IT WOULD BE a major event if I wired my 80-year-old mom to the internet because she is proud to avoid computers. The computer technology in her car, oven, and television don't count because there is no keyboard for those things. She finally accepts the fact that she calls me over the internet when she dials my SkypeIn number on her cell phone. She has a mobile phone plan that makes it free to call nearby area codes so that means she reaches me in Cashel (Ireland) for free when dialing my Philadelphia number from her cell phone in the States. She credits the internet for the savings. So count mom as one of those non-geeks who use Voice over Internet Protocol (VoIP) without even turning on the computer.
We do much the same in Cashel. We walk around the house and around the outside border wall with a Simens DECT phone that uses BLueface to call the States for around two cents a minute. That's VoIP without any computer turned on in the house. With a broadband connection and a router, you don't need a computer to enjoy big savings and wonderful connectivity. It helps to have a computer to configure the router when it arrives from your VoIP provider but any friend with a browser can configure your router for you.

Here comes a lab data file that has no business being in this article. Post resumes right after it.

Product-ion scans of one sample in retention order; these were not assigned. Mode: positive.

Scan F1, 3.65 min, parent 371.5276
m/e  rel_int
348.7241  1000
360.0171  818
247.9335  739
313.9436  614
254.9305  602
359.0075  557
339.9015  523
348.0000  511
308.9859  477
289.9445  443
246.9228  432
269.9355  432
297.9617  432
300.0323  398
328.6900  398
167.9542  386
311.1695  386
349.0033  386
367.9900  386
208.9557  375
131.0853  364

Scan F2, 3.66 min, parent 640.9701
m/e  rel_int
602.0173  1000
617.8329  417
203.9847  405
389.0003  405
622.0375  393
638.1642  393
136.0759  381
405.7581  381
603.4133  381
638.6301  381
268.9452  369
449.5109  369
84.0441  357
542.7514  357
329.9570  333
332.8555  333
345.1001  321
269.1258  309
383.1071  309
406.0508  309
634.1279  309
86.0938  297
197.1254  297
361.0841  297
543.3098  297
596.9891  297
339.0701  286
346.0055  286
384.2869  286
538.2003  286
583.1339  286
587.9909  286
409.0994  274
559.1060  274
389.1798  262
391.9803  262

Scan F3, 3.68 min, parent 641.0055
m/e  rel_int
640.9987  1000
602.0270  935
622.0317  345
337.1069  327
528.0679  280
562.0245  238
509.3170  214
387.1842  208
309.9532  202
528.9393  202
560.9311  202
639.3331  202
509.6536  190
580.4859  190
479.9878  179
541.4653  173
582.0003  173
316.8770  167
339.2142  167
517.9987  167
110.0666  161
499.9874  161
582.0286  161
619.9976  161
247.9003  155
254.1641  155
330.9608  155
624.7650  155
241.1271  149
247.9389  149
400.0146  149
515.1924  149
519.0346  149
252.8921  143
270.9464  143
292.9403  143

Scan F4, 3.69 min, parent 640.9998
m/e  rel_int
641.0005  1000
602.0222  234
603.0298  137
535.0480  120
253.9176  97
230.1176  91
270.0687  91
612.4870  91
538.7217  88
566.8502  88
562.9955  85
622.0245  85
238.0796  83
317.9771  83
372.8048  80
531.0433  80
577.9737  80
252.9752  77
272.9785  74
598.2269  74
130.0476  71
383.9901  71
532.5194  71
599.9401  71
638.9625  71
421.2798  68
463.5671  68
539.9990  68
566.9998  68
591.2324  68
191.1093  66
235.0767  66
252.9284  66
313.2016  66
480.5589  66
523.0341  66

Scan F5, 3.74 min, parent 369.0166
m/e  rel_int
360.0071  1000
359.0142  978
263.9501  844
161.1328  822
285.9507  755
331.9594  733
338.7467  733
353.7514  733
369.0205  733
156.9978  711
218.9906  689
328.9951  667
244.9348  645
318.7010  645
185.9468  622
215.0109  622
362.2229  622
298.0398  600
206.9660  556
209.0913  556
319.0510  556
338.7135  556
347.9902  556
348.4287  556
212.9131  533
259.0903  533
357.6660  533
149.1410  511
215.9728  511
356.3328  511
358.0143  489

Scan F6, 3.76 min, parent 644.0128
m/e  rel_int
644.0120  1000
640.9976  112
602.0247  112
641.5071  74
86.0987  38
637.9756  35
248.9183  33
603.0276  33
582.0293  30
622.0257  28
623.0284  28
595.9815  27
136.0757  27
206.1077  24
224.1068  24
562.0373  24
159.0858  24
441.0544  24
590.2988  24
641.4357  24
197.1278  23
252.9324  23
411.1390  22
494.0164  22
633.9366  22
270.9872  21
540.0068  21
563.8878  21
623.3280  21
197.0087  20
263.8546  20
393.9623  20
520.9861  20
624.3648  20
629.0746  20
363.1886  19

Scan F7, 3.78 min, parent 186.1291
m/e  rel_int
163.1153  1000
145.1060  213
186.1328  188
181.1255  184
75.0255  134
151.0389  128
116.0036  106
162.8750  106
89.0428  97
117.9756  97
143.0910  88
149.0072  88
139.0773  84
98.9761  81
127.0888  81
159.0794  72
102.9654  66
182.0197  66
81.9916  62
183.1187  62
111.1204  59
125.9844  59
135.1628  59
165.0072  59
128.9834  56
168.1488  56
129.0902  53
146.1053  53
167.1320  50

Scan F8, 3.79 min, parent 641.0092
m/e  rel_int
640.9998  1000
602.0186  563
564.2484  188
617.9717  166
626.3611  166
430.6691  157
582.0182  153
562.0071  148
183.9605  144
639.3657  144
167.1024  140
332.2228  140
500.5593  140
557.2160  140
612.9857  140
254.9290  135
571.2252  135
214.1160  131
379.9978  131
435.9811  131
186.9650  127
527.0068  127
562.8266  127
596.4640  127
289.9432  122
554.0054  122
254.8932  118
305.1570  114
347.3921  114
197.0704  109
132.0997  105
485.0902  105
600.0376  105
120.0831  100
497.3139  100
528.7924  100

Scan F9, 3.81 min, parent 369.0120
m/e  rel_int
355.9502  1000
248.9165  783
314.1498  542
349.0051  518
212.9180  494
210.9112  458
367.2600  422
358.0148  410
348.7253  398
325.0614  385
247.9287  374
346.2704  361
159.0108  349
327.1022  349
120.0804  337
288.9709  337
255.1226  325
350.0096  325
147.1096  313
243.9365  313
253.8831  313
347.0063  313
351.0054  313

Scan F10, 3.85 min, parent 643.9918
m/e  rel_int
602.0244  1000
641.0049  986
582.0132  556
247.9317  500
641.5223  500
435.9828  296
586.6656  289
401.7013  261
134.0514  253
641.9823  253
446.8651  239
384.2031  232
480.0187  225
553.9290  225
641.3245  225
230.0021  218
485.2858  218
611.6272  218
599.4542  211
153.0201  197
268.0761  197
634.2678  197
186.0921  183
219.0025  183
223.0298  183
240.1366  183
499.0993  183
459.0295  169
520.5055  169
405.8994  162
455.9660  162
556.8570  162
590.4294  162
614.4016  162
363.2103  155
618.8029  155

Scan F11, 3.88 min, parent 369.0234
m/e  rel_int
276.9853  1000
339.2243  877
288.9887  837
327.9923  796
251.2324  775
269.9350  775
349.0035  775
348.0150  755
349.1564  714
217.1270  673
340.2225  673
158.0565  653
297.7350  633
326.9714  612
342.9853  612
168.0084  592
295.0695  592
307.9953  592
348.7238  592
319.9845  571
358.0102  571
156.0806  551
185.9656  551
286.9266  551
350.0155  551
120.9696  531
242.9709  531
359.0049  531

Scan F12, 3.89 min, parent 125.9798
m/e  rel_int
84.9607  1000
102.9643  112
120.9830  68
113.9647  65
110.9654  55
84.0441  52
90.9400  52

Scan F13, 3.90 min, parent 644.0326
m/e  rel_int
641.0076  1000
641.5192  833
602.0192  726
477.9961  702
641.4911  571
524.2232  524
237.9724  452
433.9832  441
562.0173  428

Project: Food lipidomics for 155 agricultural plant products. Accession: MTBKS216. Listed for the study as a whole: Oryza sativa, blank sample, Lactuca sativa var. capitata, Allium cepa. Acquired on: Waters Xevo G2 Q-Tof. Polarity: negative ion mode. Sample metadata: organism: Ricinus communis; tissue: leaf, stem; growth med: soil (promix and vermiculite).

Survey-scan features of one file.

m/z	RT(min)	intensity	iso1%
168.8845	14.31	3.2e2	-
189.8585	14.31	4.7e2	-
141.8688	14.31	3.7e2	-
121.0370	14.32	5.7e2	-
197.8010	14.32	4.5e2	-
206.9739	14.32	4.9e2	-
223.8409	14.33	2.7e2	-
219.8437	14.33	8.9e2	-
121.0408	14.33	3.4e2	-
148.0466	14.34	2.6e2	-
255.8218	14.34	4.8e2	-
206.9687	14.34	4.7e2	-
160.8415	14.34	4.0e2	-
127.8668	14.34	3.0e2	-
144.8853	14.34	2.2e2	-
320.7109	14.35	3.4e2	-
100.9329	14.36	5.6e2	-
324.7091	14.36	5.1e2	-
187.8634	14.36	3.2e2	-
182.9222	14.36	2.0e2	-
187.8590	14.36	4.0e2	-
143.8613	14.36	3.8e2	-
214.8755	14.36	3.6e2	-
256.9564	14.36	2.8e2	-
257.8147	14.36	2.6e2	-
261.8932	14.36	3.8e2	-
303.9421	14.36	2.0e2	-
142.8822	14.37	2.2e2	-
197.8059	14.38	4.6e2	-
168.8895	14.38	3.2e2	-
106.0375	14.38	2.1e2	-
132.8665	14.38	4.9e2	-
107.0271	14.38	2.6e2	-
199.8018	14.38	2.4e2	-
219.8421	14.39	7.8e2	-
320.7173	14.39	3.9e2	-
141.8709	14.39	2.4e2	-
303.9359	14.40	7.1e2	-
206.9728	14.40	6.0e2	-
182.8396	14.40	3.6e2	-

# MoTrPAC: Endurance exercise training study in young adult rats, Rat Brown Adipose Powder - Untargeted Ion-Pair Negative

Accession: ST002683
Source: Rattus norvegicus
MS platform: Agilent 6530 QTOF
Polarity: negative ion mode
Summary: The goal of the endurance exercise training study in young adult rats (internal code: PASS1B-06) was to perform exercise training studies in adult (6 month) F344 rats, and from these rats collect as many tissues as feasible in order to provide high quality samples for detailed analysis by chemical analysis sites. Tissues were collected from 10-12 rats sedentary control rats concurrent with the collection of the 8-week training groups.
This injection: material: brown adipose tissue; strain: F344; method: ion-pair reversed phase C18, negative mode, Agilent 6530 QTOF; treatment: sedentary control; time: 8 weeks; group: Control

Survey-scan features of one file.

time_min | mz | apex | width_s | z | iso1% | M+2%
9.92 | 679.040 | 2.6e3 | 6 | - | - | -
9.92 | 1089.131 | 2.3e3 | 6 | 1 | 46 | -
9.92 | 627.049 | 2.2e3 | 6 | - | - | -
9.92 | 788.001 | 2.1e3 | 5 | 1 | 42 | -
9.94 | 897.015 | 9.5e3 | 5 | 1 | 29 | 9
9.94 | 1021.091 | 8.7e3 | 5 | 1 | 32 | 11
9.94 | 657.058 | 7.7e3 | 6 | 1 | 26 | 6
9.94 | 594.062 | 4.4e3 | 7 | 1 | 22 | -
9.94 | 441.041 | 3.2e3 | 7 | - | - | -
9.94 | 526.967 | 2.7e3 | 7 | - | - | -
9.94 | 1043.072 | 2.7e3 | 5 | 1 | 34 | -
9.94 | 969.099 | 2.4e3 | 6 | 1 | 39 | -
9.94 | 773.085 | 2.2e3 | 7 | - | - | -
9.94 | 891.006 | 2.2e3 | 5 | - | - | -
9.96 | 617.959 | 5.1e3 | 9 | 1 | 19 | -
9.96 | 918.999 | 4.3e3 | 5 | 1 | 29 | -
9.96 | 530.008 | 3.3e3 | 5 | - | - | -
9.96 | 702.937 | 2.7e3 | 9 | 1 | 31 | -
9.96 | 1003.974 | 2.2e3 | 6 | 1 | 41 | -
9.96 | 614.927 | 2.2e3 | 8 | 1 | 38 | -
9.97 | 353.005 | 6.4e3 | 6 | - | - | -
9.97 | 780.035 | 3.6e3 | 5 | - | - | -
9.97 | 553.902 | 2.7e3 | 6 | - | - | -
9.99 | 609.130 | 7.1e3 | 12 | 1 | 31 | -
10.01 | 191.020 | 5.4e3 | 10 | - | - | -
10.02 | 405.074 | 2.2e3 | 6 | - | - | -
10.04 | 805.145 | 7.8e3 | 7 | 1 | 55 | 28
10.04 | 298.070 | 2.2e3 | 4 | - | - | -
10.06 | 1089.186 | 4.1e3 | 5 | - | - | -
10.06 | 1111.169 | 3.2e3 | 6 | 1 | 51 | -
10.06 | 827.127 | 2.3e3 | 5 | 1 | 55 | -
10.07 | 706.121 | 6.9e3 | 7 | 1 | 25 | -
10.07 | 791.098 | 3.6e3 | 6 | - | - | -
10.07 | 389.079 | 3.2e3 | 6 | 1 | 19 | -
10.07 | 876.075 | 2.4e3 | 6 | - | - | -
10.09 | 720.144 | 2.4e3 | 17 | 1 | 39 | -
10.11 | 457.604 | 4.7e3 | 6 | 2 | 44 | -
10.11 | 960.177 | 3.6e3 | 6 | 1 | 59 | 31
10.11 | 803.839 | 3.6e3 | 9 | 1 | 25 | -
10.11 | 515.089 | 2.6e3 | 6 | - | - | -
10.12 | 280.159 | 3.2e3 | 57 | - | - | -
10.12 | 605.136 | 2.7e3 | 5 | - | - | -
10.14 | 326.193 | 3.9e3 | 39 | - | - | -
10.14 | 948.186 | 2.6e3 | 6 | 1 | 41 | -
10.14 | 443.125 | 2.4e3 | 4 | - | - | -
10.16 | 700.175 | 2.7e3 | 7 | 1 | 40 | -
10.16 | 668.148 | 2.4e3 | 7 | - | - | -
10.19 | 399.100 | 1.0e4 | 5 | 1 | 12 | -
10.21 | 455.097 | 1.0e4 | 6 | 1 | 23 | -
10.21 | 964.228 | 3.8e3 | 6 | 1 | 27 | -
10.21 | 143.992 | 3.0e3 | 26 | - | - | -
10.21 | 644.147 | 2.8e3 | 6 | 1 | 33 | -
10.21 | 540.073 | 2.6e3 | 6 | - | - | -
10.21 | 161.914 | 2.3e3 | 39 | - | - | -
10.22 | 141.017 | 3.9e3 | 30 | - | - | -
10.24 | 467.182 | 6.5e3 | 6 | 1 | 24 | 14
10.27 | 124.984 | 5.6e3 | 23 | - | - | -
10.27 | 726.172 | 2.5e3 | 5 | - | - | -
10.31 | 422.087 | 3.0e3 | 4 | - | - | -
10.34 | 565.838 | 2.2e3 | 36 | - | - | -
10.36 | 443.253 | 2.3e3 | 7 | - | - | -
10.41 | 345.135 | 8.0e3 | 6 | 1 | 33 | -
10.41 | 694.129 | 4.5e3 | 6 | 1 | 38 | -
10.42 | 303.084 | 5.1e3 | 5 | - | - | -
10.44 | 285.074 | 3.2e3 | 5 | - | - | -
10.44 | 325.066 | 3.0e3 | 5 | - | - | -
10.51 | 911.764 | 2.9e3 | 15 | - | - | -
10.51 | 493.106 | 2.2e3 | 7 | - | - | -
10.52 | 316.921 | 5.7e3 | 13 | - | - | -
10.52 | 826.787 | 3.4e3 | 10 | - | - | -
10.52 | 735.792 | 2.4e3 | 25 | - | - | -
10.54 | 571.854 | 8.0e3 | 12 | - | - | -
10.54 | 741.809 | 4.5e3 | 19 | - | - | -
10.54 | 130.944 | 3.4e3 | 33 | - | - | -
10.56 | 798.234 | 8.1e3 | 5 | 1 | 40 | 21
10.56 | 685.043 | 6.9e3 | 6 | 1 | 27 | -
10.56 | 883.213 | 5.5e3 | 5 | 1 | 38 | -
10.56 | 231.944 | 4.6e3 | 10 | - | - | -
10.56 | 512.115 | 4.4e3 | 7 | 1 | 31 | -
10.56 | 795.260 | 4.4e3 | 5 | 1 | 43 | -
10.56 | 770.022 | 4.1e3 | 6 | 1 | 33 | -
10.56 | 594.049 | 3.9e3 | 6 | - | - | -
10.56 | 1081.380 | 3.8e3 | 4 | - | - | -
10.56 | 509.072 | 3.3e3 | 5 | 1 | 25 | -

Siemens makes the Gigaset C450 IP which we saw on offer for USD 120 in New York. Its base station connects wirelessly to routers. The telephone's menu lets you pick a specific Internet provider. After that, the machine automatically makes any additional settings.
Berlin-based AVM has the Fritz! Mini which looks like an iPod, works as a portable MP3 player, but also lets you grab your e-mails and aggregated newsfeeds. All these things are wonderful ways to leverage broadband without having a computer in sight.
Images of Fritz Mini from AVM.